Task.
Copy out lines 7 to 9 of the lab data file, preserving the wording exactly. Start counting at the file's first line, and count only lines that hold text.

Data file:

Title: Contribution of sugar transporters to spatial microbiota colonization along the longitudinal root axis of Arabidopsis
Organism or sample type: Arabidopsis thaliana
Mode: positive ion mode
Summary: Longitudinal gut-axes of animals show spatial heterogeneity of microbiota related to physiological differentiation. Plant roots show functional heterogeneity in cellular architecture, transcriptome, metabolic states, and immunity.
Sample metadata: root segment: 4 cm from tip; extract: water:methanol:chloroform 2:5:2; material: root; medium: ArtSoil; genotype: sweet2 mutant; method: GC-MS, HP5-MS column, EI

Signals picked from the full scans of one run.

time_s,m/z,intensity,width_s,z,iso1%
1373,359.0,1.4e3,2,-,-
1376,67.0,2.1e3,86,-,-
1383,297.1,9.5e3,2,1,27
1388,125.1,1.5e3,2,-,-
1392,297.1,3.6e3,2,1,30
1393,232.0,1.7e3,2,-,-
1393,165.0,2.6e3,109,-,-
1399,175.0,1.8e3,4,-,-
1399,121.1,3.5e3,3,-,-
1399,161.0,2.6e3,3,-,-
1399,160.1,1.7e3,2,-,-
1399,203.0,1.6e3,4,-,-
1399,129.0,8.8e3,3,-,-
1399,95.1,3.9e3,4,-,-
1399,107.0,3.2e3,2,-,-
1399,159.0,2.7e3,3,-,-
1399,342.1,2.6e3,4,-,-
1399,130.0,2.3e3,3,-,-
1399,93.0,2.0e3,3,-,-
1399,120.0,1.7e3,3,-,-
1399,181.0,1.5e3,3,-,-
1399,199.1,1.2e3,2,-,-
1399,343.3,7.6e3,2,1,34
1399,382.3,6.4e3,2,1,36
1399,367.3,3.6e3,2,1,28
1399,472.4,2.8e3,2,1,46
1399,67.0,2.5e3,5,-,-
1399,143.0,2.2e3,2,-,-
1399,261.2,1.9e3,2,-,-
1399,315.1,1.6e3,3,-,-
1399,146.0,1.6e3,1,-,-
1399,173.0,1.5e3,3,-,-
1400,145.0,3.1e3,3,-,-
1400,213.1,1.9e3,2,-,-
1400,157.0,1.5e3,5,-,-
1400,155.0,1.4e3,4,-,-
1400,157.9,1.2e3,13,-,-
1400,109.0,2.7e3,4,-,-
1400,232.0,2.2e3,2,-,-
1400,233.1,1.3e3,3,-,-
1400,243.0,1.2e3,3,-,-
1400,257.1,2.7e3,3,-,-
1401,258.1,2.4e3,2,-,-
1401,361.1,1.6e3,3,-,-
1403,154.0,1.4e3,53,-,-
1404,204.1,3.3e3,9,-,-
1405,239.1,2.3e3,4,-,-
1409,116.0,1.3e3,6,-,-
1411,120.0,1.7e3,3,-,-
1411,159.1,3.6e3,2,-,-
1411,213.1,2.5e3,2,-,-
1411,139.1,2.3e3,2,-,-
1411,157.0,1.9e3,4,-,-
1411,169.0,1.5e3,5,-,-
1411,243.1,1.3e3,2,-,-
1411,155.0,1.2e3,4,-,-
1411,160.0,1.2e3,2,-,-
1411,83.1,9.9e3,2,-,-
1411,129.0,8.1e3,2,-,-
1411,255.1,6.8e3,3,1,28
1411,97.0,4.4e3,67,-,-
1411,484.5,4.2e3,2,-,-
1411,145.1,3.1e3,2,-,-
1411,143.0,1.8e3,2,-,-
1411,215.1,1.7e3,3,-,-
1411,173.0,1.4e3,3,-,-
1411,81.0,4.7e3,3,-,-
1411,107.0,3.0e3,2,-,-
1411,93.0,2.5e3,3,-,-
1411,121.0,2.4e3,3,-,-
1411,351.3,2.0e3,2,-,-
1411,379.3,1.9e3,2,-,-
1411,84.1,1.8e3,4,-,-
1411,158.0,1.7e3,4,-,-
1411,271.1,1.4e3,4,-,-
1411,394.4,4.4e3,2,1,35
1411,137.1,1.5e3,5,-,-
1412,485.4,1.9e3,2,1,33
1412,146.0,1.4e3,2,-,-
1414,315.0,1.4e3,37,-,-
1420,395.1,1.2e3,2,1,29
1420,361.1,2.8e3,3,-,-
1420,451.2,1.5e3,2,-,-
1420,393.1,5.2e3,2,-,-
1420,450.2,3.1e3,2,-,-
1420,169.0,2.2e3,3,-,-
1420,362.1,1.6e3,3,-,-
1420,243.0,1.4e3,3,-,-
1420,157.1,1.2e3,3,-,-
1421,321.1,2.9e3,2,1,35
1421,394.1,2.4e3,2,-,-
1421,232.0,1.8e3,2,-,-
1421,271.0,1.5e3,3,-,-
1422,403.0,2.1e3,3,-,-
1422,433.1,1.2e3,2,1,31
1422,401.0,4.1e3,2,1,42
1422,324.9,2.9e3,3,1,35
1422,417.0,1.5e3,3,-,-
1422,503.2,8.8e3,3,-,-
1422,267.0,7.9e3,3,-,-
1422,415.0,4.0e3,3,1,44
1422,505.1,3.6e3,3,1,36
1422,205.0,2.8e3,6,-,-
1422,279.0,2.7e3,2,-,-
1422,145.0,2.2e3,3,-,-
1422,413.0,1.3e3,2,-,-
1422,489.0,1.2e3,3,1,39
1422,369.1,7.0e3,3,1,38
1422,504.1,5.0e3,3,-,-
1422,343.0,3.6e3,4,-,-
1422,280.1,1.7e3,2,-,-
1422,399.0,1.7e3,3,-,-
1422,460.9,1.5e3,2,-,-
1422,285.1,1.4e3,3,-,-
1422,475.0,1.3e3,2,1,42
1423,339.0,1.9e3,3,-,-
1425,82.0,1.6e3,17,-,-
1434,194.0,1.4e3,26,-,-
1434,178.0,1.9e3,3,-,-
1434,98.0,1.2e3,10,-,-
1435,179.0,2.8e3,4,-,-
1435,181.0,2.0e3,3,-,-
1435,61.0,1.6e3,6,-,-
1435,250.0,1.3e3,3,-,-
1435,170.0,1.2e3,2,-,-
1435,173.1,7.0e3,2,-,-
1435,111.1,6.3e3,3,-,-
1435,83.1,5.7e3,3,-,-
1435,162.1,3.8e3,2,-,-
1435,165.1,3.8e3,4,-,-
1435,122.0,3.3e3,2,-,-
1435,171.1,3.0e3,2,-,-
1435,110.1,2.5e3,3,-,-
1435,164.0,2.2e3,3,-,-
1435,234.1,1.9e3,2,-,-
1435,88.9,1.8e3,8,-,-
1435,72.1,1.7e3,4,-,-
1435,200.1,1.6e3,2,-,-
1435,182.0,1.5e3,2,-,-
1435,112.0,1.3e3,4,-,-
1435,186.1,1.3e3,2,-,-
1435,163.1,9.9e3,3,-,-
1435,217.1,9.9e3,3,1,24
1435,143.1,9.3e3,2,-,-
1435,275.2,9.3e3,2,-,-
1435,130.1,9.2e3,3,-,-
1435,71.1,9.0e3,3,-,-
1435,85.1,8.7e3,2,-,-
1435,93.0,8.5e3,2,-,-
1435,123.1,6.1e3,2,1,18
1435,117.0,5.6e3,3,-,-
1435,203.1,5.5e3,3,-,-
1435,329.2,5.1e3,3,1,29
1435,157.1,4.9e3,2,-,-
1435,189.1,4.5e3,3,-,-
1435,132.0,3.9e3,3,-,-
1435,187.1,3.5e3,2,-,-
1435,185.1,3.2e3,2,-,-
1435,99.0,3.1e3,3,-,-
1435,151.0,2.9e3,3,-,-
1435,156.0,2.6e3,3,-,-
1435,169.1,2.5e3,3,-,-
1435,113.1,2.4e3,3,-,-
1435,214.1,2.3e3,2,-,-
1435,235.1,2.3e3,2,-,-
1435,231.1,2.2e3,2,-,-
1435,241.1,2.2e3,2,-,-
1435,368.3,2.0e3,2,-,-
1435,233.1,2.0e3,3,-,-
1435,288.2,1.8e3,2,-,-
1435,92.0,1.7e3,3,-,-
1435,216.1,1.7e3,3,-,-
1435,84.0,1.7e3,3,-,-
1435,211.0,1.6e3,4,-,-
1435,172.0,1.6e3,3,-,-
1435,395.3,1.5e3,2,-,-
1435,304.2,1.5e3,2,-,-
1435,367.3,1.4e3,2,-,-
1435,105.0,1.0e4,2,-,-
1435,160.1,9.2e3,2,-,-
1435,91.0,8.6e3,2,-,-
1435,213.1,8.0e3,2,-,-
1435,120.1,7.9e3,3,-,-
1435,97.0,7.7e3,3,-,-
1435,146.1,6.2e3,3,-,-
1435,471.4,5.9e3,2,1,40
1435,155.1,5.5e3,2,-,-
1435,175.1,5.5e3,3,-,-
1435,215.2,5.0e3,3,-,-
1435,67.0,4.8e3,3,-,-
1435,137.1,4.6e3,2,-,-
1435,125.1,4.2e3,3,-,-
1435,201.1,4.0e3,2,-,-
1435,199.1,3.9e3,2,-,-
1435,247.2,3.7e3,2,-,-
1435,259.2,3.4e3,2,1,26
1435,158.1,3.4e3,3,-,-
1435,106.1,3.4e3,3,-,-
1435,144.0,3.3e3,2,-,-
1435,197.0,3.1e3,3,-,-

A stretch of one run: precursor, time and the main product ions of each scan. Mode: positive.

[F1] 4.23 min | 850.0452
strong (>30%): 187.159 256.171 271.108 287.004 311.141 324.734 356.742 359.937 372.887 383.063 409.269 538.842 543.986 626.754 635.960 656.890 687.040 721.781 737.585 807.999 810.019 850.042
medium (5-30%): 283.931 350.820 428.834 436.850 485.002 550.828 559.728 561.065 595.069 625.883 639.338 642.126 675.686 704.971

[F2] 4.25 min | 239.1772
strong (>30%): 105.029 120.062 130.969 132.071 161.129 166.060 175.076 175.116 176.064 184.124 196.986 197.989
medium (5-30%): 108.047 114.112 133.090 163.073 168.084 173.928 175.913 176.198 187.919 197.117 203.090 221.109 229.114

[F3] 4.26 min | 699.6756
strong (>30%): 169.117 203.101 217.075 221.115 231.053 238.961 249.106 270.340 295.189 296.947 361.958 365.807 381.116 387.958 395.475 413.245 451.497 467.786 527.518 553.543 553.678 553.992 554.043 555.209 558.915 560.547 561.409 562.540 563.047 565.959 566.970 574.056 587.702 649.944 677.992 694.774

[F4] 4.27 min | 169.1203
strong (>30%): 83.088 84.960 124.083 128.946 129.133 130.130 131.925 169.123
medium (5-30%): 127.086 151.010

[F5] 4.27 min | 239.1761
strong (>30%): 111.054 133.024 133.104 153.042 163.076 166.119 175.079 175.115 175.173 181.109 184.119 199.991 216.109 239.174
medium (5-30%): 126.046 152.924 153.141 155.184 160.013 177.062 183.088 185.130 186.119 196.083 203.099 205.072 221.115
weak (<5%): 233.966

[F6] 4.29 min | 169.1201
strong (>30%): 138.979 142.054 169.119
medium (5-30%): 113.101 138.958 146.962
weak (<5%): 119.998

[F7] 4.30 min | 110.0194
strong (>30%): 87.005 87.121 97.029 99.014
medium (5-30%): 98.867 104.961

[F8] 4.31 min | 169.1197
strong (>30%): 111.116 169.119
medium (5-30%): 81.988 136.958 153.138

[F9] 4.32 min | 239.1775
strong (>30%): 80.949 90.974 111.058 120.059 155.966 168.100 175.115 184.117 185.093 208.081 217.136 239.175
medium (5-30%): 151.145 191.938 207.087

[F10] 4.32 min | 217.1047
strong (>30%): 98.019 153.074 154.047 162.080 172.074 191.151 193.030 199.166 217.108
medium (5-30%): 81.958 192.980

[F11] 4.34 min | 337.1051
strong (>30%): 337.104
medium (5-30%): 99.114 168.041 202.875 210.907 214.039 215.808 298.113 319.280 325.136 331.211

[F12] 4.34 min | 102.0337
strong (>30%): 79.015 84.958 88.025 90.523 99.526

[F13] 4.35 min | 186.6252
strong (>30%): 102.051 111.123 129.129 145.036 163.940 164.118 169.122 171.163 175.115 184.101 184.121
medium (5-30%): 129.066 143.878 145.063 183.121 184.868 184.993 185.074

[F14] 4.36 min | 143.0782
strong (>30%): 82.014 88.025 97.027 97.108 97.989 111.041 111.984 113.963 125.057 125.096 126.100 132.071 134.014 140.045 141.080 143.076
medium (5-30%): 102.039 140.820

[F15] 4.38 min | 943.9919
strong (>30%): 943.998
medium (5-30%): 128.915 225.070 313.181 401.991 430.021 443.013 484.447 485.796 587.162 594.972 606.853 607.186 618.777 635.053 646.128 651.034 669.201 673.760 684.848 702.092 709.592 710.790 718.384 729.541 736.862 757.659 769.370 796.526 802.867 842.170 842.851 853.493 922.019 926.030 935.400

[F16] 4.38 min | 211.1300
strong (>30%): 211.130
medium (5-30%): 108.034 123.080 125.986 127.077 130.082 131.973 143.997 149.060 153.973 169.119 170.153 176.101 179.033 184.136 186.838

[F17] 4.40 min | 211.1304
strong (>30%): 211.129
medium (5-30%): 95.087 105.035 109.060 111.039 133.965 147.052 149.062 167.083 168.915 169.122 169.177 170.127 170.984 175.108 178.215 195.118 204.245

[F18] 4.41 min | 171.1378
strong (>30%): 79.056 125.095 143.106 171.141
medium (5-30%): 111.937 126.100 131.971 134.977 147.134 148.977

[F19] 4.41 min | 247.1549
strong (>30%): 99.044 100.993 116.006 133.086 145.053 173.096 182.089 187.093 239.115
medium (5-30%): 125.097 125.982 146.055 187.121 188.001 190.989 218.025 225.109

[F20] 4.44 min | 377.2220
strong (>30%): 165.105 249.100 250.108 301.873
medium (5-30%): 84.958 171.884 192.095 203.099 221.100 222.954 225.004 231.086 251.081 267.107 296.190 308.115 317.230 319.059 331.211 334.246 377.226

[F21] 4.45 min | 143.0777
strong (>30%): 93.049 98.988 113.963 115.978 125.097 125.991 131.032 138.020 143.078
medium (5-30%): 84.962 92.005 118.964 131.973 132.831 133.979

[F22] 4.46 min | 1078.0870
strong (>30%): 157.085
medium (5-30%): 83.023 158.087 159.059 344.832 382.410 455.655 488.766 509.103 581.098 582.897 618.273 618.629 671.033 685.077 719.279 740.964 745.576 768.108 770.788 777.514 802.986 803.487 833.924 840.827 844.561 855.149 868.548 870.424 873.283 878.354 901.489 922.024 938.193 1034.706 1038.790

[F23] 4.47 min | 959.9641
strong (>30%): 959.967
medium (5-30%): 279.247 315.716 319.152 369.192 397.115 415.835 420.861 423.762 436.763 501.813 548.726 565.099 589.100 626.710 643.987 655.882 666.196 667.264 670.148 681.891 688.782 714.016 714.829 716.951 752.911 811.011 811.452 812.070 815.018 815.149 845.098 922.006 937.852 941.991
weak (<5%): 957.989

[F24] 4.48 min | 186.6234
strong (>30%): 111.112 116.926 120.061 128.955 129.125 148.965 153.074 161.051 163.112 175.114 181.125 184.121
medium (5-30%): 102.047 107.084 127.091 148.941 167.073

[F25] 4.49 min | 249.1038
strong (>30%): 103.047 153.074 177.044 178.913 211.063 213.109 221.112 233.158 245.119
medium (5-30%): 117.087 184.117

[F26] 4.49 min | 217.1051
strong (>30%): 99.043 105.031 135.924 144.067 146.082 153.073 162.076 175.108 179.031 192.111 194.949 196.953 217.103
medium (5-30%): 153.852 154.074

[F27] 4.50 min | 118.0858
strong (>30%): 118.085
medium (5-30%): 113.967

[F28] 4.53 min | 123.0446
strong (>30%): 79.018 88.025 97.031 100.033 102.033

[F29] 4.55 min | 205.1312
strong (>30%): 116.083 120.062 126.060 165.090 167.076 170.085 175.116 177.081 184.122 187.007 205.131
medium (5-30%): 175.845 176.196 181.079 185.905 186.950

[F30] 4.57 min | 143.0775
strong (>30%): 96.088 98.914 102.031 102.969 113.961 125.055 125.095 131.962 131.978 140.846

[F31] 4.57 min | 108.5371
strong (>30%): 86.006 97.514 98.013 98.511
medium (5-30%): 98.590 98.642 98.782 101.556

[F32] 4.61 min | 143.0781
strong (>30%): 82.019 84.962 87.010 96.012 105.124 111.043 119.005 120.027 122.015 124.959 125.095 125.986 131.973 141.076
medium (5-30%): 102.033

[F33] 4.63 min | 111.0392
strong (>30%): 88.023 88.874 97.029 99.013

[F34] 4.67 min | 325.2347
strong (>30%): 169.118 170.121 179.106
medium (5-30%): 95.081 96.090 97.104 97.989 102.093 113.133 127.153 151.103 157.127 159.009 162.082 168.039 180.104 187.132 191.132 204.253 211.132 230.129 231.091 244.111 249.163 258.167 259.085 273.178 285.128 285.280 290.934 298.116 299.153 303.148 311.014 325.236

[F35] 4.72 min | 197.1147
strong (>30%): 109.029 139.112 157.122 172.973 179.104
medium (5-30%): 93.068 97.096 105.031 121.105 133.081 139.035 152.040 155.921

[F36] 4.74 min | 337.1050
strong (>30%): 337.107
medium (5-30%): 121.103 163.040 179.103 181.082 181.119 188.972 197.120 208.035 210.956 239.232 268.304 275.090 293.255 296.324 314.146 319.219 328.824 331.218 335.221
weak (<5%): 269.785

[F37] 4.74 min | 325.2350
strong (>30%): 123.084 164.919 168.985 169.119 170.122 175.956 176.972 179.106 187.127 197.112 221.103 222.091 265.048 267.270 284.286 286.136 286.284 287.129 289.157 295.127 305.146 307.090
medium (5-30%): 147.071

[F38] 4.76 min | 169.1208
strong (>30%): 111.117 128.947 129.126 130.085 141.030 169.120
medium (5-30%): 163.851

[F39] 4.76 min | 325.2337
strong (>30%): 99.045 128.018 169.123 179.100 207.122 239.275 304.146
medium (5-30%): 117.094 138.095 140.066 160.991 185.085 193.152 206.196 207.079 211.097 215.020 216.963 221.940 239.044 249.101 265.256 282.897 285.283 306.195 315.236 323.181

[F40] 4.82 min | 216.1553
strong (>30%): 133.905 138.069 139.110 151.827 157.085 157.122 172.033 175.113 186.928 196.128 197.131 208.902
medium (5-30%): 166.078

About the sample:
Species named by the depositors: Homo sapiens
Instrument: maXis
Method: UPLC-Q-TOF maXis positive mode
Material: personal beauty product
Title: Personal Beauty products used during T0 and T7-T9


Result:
time_s,m/z,intensity,width_s,z,iso1%
1373,359.0,1.4e3,2,-,-
1376,67.0,2.1e3,86,-,-